NGP's success will hinge on its software

By Mike on 9:00 pm

Filed Under:

Sony dropped a bomb on the gaming world yesterday. After months of speculation, we finally have a true successor to the PSP. It's not a phone either. It's an NGP, or "Next Generation Portable." That's what Sony is calling it. The device is a beautiful meld of the PSP and iPod Touch, mixed in with some pretty impressive hardware. OLED screen, dual touch surfaces, and two mighty quad core chips powering it.

Sony has gambled on high tech over the last six years. The original PSP was impressive for its day, and the PS3 was essentially a mini super computer. Sony's hardware is outstanding on all fronts, but that's only half the equation.

The PSP sold poorly in North America, relatively speaking. The Nintendo DS has outsold the PSP two to one since both launched in 2004. Sony has revised the hardware three times since then. Then again, so has Nintendo.

Sony's real problem with the PSP was lack of proper software support. Developers and publishers both bailed on the device. Although piracy was blamed, it's only a small part of the story.

The NGP is a powerhouse but it
will need original, innovative game to keep up

The PSP never really had any standout titles beyond God of War and Monster Hunter. Most of the games were pretty humdrum. Sony wanted to bring the console experience to mobile. That's commendable, but they did a lackluster job. Many of the games were ports of older PS2 titles, featuring watered down graphics. Few original franchises made their way on the system. Games were also consistently low rated. Not bad, but not good either.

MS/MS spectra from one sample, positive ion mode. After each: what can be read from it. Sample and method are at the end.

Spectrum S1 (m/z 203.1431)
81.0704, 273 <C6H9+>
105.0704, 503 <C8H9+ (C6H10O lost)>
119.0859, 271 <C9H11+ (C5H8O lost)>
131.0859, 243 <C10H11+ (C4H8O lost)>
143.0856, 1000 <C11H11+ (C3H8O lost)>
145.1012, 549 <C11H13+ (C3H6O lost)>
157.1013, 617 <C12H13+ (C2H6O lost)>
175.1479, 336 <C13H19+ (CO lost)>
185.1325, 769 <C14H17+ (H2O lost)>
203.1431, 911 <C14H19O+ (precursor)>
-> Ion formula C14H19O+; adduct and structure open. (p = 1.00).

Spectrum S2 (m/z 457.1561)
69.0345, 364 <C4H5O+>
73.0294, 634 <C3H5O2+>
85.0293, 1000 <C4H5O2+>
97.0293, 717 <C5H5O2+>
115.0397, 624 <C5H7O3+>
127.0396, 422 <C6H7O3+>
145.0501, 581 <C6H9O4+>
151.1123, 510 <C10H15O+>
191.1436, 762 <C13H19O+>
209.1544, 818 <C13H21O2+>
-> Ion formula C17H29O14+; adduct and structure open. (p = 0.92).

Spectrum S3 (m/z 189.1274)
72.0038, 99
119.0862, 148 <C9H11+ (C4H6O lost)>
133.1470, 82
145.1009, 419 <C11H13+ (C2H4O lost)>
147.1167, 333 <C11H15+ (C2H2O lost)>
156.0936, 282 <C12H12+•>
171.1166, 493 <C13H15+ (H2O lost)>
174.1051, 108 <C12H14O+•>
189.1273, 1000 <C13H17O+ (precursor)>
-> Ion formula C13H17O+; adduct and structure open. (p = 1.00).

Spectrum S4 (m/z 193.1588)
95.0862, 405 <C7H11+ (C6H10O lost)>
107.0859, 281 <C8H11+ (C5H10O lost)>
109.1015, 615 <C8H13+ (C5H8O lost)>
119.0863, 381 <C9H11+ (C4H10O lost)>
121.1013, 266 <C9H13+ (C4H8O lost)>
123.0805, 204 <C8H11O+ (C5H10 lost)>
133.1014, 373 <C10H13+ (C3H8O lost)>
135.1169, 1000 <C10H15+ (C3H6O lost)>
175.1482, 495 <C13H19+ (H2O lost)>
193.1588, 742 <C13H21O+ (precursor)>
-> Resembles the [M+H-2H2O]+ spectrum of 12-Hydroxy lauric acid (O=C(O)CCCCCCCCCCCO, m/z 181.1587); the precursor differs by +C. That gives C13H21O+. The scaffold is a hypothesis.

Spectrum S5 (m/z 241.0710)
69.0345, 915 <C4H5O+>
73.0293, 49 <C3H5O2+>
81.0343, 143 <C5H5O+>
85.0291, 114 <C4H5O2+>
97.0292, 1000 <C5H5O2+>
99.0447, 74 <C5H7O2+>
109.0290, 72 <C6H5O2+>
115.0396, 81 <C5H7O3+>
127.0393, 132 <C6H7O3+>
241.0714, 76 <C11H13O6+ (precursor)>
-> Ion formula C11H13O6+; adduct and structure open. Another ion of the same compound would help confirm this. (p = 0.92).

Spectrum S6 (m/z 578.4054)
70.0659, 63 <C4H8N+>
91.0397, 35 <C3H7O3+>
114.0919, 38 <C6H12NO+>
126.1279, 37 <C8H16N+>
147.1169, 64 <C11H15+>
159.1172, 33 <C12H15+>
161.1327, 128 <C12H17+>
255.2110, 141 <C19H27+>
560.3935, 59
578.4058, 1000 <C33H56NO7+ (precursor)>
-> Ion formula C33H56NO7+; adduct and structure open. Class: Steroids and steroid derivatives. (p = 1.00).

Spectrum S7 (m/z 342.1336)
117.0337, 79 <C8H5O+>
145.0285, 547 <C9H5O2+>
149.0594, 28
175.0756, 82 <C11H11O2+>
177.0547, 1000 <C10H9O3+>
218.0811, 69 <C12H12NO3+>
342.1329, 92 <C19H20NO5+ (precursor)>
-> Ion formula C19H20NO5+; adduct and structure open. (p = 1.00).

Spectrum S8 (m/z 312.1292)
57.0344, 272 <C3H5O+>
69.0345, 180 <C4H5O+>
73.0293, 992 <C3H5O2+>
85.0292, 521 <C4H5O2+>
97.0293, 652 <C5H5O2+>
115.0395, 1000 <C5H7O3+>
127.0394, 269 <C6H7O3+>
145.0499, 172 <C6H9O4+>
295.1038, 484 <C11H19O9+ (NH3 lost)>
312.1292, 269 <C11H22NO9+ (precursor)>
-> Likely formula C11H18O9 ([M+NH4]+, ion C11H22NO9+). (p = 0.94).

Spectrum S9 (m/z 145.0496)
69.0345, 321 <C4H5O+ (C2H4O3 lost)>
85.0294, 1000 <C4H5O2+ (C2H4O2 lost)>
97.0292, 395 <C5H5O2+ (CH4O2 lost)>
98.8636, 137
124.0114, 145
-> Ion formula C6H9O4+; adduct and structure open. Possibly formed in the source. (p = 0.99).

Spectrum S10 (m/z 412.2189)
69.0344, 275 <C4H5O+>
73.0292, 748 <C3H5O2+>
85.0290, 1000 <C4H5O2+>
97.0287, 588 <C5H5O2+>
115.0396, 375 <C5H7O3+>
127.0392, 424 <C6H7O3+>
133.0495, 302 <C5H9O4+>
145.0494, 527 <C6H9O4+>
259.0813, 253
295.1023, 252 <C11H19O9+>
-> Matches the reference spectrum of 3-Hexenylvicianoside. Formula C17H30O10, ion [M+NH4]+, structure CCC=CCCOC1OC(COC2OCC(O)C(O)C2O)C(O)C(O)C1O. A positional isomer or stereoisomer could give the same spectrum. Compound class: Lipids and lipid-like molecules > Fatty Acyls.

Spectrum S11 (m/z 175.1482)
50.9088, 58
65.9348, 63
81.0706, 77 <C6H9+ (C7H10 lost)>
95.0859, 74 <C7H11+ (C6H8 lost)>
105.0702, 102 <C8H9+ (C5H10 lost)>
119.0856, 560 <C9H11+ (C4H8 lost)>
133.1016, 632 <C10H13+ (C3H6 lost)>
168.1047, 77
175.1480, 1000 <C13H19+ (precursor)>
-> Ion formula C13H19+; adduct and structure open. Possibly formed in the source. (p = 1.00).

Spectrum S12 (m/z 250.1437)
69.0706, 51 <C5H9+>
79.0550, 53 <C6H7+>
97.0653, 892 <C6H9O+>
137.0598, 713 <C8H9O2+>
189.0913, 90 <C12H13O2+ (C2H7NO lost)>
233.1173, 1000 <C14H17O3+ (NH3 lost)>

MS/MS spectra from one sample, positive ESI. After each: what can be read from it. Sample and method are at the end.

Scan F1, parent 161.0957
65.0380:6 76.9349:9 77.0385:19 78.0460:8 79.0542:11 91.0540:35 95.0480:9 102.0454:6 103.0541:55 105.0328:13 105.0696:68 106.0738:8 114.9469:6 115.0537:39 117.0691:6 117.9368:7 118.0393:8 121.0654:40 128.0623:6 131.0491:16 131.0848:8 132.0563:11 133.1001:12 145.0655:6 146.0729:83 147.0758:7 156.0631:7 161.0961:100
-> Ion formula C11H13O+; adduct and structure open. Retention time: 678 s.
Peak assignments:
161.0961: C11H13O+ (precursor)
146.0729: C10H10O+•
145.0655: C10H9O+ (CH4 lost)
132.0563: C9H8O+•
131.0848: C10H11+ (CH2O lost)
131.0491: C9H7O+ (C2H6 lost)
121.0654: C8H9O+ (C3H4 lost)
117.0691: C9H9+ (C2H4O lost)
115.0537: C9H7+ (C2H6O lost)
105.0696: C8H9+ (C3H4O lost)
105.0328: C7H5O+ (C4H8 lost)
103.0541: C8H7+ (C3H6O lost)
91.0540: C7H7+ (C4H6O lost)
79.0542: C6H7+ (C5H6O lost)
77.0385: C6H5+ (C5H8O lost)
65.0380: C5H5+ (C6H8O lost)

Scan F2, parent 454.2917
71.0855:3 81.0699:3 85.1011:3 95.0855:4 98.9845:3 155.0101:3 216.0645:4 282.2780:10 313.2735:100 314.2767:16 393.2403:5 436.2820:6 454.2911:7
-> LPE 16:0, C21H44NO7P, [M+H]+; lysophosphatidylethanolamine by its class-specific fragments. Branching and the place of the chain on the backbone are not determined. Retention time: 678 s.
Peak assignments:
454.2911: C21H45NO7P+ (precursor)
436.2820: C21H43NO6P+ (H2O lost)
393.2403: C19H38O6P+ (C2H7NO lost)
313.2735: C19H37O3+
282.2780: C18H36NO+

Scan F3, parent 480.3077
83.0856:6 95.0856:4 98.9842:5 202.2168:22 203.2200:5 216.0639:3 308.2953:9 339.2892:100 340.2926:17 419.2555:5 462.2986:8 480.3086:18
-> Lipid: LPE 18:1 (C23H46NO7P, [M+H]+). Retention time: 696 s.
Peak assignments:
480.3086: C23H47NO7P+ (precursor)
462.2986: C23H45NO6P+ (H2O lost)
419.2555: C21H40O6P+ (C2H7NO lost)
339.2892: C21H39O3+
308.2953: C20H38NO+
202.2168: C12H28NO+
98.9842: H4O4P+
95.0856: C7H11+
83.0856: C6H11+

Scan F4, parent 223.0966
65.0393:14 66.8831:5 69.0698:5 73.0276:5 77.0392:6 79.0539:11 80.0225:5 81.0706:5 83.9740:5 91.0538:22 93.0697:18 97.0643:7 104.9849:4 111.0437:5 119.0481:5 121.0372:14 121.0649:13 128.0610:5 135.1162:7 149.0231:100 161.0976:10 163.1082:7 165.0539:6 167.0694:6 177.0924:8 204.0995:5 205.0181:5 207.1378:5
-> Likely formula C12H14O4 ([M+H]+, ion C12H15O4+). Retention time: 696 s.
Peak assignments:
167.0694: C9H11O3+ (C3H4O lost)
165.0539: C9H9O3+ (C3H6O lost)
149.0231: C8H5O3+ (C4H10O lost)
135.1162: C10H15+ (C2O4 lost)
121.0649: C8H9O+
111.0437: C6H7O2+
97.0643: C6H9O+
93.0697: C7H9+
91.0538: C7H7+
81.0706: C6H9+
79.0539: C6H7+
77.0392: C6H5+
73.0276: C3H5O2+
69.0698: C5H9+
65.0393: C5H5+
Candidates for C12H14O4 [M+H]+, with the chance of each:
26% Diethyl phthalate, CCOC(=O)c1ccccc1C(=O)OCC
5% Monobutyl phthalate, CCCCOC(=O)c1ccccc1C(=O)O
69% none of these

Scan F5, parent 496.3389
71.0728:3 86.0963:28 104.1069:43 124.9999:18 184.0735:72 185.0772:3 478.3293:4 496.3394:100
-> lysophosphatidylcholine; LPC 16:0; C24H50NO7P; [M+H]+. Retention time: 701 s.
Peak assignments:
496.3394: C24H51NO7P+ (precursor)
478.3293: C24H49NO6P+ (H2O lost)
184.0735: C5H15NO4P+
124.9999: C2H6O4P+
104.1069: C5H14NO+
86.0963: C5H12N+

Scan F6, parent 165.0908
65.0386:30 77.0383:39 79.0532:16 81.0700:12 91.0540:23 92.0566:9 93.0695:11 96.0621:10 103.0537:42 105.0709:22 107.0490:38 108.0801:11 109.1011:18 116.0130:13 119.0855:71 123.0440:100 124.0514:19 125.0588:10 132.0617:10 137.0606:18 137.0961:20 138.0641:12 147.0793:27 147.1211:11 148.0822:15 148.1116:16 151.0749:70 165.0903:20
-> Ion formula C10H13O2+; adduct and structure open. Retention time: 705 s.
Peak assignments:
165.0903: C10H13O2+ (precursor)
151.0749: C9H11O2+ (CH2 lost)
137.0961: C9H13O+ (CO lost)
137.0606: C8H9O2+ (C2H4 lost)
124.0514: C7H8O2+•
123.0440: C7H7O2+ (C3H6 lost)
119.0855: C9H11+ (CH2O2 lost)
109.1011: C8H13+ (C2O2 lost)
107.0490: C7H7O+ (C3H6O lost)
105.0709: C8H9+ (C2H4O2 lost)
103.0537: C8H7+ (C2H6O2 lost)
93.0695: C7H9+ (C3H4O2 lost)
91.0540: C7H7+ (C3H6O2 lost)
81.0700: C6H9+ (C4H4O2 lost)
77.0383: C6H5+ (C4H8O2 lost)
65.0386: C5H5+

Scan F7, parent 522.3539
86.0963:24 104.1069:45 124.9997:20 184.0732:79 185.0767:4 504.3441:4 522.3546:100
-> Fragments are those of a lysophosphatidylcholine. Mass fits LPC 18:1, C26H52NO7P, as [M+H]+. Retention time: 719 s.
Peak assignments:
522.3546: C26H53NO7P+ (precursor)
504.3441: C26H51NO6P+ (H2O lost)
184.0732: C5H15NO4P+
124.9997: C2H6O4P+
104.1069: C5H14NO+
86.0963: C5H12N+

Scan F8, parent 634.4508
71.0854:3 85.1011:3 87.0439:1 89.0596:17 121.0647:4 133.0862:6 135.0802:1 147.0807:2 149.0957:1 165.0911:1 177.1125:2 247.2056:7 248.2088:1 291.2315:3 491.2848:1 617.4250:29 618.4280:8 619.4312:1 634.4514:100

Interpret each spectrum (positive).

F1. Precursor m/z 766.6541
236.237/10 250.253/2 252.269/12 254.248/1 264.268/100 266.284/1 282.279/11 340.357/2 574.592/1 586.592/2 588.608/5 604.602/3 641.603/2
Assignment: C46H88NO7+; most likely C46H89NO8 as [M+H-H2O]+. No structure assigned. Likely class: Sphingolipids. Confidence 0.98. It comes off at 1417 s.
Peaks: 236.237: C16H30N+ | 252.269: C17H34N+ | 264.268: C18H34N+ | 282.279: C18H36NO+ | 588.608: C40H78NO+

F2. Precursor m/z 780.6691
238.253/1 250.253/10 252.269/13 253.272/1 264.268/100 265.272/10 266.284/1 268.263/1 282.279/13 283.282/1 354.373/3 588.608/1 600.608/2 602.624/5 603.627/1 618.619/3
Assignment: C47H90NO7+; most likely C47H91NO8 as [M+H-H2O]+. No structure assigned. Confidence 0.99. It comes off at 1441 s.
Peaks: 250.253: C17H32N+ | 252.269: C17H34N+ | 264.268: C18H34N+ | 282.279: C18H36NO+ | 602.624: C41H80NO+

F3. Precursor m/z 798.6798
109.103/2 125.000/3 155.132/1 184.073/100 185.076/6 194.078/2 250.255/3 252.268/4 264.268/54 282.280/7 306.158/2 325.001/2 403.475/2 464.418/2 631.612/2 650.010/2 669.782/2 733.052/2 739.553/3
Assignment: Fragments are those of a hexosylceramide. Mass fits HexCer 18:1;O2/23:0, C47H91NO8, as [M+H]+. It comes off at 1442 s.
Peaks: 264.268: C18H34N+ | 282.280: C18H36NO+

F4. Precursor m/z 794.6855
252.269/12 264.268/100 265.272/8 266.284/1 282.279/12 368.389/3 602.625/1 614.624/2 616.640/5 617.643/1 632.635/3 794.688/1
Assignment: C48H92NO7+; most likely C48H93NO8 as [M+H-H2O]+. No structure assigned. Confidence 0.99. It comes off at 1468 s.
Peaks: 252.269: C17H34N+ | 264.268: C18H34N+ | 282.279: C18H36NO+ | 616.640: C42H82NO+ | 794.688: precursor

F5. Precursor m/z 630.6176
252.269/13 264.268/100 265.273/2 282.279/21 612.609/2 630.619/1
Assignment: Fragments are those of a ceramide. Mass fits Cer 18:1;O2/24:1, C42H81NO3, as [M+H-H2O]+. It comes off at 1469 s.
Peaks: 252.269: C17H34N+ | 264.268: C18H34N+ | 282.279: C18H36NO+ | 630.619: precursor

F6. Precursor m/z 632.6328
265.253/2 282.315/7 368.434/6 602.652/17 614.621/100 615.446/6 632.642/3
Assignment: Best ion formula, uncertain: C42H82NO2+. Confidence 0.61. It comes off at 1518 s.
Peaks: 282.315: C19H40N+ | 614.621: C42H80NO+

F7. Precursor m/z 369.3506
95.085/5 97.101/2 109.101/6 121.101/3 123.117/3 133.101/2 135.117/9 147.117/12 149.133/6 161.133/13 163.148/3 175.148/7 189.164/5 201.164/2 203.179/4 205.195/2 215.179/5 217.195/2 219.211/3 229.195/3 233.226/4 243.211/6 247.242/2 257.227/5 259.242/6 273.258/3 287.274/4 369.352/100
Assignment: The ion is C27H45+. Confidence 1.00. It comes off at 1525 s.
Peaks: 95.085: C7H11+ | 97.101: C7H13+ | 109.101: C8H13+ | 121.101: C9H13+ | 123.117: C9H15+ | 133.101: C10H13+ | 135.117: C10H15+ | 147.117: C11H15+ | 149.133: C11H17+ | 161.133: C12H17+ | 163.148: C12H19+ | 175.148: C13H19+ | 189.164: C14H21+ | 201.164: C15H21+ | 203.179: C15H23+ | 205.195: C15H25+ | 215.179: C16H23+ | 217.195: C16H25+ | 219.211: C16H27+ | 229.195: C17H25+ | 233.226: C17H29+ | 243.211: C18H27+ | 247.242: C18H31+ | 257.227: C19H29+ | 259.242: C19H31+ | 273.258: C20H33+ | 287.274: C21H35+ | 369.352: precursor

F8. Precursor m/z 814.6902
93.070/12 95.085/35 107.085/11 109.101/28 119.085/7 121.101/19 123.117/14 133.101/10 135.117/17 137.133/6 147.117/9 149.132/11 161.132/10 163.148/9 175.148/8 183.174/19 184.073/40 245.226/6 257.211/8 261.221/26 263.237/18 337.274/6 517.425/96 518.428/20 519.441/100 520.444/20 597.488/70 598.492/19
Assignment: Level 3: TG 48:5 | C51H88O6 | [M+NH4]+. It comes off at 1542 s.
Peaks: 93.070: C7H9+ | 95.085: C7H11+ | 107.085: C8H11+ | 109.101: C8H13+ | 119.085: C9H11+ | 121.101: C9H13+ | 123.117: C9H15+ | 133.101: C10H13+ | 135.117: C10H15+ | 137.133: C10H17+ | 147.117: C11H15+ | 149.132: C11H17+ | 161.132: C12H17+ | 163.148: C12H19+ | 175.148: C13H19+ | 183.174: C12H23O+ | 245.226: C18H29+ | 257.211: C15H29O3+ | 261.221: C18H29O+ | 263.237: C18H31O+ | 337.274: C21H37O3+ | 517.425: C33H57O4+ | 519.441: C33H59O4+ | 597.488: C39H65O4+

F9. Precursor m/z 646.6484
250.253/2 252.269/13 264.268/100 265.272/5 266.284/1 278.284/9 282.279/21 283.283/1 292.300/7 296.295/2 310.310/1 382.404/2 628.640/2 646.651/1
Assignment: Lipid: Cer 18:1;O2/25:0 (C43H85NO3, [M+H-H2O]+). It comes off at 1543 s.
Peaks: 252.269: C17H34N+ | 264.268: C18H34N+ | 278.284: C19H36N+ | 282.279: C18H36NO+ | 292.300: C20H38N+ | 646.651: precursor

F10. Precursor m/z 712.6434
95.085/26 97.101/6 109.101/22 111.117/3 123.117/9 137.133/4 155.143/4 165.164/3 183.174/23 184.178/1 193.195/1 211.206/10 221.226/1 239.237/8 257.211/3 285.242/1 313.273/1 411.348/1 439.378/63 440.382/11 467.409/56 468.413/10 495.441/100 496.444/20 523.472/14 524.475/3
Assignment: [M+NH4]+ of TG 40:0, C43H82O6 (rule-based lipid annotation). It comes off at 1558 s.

So far the NGP seems to be going down the same road. They've already showed off an Uncharted: Drake's Fortune port for it. Rumour has it there might be Metal Gear Solid ports as well.

If Sony wants the NGP to be a hit, they're going to have to take a page from their competitors. The system needs its own Pokemon and its own Angry Birds. Original, innovative titles that allow games to be played in bite sized portions. That's what portable gaming is all about. Nobody wants to sit through a twenty minute cutscene while riding the bus.

Image courtesy of HyperBeast

0 comments for this post